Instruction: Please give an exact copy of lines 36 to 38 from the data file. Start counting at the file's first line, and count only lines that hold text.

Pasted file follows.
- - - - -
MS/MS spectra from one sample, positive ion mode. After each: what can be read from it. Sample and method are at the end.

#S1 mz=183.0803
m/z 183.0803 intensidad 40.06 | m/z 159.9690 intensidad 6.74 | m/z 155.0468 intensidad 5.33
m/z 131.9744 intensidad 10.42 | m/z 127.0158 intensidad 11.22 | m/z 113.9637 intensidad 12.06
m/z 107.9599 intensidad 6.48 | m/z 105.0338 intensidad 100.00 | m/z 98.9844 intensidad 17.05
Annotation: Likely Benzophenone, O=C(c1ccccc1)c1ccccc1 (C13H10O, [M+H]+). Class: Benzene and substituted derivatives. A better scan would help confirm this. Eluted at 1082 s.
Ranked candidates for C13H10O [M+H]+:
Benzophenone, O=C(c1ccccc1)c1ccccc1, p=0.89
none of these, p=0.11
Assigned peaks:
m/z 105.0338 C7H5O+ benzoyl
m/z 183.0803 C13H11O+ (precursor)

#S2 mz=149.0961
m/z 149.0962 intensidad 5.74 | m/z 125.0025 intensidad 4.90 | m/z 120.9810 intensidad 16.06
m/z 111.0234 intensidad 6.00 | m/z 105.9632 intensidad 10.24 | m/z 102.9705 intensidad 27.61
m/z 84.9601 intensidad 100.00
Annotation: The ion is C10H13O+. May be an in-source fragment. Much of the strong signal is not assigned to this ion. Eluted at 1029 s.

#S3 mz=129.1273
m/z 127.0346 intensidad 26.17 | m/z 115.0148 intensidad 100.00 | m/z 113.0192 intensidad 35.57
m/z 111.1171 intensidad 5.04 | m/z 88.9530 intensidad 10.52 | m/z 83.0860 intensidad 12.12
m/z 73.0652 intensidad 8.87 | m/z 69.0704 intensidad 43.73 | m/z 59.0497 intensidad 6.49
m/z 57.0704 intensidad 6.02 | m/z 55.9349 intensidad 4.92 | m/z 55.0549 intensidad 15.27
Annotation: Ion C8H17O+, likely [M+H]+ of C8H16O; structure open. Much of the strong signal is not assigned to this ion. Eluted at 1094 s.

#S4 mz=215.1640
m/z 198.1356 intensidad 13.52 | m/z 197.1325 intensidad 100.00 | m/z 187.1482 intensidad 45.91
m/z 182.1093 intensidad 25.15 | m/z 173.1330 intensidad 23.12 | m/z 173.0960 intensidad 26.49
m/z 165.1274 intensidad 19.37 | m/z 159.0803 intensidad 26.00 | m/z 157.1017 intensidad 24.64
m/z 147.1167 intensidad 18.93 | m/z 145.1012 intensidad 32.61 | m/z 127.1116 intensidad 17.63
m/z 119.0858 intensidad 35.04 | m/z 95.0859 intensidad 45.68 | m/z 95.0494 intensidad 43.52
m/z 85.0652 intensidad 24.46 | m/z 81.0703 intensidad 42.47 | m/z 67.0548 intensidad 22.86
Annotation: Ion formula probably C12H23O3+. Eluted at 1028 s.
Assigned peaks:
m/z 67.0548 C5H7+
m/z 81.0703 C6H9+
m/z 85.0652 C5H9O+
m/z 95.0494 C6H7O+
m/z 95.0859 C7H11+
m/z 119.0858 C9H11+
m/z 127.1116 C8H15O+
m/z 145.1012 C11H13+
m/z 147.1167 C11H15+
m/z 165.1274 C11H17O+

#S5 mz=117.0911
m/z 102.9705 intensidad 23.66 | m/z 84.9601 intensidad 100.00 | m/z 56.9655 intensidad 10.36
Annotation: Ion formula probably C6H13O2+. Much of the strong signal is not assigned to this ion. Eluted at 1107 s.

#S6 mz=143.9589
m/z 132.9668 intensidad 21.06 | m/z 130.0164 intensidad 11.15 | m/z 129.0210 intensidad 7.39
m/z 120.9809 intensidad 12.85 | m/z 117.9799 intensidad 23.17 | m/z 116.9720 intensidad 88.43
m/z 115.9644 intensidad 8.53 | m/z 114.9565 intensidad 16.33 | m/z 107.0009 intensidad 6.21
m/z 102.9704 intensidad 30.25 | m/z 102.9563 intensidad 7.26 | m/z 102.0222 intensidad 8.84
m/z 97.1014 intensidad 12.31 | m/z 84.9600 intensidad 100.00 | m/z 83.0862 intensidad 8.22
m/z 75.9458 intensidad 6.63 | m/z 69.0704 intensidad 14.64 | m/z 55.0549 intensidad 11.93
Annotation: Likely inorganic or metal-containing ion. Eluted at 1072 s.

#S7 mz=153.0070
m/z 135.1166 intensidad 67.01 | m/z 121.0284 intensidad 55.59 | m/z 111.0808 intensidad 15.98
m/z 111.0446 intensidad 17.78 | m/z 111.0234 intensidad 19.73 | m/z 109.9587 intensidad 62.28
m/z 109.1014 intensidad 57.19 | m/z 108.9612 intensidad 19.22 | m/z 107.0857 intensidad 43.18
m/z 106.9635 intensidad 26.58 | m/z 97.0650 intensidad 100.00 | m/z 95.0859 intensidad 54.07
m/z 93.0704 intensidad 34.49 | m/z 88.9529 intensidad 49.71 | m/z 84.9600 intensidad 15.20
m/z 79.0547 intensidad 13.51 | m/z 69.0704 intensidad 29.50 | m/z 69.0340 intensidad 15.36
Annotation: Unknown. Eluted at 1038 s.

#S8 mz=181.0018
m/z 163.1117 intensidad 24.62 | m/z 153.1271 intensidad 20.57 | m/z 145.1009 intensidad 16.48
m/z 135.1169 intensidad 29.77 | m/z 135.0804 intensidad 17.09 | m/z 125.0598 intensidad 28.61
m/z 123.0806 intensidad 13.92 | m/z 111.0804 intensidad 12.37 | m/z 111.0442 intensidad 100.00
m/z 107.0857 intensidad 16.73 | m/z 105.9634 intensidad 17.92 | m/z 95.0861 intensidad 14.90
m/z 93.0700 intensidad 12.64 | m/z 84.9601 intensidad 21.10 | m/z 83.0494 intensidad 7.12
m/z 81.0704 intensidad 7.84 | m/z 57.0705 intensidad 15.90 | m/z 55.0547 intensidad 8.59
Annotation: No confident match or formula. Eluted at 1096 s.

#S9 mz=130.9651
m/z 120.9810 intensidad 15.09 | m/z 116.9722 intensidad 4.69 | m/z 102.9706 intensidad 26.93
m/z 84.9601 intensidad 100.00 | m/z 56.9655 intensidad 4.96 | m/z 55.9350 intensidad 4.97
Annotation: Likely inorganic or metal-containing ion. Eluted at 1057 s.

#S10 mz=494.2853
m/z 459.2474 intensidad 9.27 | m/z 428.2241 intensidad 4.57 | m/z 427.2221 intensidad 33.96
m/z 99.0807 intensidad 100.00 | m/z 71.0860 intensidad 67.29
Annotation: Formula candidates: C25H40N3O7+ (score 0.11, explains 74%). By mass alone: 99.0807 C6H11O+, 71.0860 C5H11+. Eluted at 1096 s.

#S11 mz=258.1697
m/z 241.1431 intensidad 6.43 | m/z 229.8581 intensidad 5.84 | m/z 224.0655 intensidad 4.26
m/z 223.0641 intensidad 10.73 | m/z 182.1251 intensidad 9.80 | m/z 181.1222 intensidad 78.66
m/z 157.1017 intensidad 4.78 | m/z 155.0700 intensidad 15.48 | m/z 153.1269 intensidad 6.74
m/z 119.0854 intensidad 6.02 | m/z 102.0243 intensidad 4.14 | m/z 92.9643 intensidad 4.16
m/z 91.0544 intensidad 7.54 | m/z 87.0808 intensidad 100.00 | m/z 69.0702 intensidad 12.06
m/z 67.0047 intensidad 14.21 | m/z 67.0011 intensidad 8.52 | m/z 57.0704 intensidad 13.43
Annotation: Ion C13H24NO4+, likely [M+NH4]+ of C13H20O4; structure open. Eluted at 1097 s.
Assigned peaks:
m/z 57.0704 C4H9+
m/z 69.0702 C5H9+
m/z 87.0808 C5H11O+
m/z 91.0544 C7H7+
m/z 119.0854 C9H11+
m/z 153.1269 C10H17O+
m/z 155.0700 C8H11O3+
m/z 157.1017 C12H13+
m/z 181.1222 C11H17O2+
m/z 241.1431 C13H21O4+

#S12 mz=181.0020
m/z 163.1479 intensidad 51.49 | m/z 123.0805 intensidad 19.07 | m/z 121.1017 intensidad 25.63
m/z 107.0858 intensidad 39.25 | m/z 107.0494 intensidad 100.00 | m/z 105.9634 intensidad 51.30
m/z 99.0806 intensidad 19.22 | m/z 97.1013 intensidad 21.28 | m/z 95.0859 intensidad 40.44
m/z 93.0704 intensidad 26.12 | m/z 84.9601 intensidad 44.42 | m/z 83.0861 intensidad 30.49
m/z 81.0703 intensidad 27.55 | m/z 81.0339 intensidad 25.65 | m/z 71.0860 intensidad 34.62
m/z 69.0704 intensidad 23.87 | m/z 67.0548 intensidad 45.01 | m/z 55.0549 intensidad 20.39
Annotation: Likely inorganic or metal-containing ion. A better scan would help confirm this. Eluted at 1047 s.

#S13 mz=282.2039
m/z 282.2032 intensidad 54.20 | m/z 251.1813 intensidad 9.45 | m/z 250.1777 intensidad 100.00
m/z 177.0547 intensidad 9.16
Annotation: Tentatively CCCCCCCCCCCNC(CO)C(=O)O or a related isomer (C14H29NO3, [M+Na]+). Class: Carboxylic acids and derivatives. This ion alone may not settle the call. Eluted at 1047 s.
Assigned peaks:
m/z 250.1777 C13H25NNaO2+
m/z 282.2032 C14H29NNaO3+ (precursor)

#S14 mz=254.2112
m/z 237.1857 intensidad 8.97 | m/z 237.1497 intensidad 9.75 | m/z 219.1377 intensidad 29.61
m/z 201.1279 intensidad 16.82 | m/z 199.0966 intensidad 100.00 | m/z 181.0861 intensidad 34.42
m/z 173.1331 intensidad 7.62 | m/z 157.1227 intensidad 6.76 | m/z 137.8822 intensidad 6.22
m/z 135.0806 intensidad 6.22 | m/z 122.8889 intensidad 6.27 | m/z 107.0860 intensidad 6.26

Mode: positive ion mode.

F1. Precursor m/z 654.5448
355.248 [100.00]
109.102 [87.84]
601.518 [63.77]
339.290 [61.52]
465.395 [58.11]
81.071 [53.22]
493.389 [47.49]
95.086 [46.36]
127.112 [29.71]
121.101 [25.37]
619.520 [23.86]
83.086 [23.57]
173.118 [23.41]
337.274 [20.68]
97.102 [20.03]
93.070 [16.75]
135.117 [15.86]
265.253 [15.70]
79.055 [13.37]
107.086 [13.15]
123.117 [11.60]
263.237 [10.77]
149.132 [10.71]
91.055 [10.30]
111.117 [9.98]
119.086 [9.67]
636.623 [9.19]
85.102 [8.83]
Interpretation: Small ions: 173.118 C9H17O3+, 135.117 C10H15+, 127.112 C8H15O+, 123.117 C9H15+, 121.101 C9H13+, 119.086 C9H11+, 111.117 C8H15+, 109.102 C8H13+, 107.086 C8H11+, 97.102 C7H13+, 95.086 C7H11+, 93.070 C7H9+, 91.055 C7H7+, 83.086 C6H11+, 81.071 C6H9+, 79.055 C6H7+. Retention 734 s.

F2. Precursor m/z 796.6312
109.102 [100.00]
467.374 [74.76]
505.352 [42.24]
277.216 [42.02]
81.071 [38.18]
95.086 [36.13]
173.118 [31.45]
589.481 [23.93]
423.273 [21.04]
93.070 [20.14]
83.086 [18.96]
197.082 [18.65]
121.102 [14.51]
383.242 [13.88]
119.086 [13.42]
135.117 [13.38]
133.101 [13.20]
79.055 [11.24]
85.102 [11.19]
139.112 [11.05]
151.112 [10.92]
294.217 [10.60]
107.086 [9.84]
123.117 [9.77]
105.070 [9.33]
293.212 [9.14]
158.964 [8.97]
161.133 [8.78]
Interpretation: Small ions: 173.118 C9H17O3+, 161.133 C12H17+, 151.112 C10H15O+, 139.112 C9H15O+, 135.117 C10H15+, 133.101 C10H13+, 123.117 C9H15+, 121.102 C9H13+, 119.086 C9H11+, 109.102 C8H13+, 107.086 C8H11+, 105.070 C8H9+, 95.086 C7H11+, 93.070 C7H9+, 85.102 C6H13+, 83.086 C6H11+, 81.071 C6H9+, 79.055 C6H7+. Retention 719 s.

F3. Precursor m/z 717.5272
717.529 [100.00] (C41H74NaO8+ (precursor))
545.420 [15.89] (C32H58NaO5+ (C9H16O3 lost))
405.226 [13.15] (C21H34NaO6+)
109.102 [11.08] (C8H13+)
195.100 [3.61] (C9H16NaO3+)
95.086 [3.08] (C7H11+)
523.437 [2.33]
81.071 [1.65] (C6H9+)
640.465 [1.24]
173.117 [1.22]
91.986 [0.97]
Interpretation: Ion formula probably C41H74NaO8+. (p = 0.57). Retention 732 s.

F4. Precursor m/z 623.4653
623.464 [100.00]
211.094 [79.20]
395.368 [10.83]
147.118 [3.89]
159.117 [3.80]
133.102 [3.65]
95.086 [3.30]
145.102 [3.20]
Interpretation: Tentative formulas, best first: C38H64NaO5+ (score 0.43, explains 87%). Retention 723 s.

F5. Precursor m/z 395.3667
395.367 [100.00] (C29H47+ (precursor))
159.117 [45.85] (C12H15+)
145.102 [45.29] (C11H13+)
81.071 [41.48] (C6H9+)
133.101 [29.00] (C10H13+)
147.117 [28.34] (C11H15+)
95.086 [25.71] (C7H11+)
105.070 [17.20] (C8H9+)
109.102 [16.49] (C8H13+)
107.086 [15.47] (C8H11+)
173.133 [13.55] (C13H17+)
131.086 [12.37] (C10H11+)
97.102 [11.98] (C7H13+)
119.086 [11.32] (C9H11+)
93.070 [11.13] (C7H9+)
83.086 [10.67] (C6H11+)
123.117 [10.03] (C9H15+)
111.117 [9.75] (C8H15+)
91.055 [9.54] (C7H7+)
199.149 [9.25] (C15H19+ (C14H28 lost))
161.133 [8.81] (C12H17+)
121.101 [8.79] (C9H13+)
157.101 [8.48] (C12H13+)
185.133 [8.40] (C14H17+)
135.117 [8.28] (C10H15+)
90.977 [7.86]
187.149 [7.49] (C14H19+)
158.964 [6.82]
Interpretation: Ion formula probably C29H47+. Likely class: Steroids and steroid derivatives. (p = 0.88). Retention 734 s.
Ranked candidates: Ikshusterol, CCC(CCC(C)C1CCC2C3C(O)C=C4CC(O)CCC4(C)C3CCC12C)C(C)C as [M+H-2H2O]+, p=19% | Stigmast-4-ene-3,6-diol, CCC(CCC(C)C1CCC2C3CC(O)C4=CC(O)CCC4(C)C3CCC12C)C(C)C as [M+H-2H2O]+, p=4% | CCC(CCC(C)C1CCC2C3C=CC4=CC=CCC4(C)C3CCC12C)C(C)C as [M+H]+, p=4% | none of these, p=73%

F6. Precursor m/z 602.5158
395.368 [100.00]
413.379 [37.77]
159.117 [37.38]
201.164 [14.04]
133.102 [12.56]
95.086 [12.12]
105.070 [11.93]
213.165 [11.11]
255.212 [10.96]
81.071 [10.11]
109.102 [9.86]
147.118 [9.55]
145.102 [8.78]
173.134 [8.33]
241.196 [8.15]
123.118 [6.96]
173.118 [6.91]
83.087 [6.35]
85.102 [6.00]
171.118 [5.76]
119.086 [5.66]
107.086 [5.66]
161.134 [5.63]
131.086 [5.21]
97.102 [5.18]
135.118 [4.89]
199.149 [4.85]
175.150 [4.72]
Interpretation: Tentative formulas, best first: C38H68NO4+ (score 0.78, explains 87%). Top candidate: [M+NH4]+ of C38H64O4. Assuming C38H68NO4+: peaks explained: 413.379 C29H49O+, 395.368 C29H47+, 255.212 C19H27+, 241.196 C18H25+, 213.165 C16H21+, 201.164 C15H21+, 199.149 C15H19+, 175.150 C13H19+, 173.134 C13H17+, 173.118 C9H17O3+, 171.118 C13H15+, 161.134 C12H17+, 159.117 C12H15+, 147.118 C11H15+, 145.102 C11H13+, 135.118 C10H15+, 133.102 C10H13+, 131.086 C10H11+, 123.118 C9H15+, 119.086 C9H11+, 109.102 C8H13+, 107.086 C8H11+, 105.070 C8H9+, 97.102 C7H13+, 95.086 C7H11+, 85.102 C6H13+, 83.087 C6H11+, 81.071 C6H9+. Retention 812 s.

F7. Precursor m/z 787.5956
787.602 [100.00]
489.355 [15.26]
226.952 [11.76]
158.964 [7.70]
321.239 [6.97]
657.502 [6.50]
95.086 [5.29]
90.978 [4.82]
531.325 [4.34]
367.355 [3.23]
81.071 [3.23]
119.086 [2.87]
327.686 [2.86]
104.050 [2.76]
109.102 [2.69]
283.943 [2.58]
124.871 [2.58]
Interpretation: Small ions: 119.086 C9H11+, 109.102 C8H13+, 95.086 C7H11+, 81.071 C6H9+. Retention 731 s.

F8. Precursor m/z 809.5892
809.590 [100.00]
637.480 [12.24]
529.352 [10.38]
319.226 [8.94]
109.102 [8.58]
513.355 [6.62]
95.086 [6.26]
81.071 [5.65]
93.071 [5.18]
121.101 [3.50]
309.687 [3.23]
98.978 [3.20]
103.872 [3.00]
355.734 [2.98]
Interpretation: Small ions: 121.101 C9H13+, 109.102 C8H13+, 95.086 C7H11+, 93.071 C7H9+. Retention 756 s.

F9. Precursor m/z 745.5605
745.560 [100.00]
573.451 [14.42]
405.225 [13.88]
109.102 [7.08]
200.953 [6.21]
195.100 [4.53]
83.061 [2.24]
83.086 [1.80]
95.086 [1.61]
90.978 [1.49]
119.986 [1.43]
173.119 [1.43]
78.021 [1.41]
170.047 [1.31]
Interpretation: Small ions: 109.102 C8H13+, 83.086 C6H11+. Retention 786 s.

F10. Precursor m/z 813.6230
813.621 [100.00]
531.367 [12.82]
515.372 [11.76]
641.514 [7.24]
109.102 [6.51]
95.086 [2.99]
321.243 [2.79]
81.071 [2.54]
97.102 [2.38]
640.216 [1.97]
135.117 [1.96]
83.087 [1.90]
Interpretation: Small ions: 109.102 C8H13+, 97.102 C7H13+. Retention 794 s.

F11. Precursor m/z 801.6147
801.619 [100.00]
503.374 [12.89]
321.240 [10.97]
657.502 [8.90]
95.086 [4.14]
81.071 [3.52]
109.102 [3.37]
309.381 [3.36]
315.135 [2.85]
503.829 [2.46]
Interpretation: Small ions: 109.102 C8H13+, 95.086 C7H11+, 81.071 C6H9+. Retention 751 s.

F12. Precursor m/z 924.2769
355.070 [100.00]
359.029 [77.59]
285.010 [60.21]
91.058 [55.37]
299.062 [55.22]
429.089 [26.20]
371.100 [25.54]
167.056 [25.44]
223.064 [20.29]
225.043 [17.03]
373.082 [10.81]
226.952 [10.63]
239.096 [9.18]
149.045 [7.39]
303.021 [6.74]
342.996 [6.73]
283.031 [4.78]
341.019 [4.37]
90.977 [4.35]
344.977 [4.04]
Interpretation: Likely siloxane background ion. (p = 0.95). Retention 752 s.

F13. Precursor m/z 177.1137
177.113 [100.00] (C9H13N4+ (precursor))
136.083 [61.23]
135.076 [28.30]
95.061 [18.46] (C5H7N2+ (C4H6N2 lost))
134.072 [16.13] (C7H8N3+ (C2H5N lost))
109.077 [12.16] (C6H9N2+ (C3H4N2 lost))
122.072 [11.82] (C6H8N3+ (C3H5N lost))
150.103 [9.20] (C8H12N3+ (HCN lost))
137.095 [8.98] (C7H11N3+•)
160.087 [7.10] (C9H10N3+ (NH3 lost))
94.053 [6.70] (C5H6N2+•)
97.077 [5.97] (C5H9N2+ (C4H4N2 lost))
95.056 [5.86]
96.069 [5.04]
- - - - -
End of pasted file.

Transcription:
m/z 95.0494 C6H7O+
m/z 95.0859 C7H11+
m/z 119.0858 C9H11+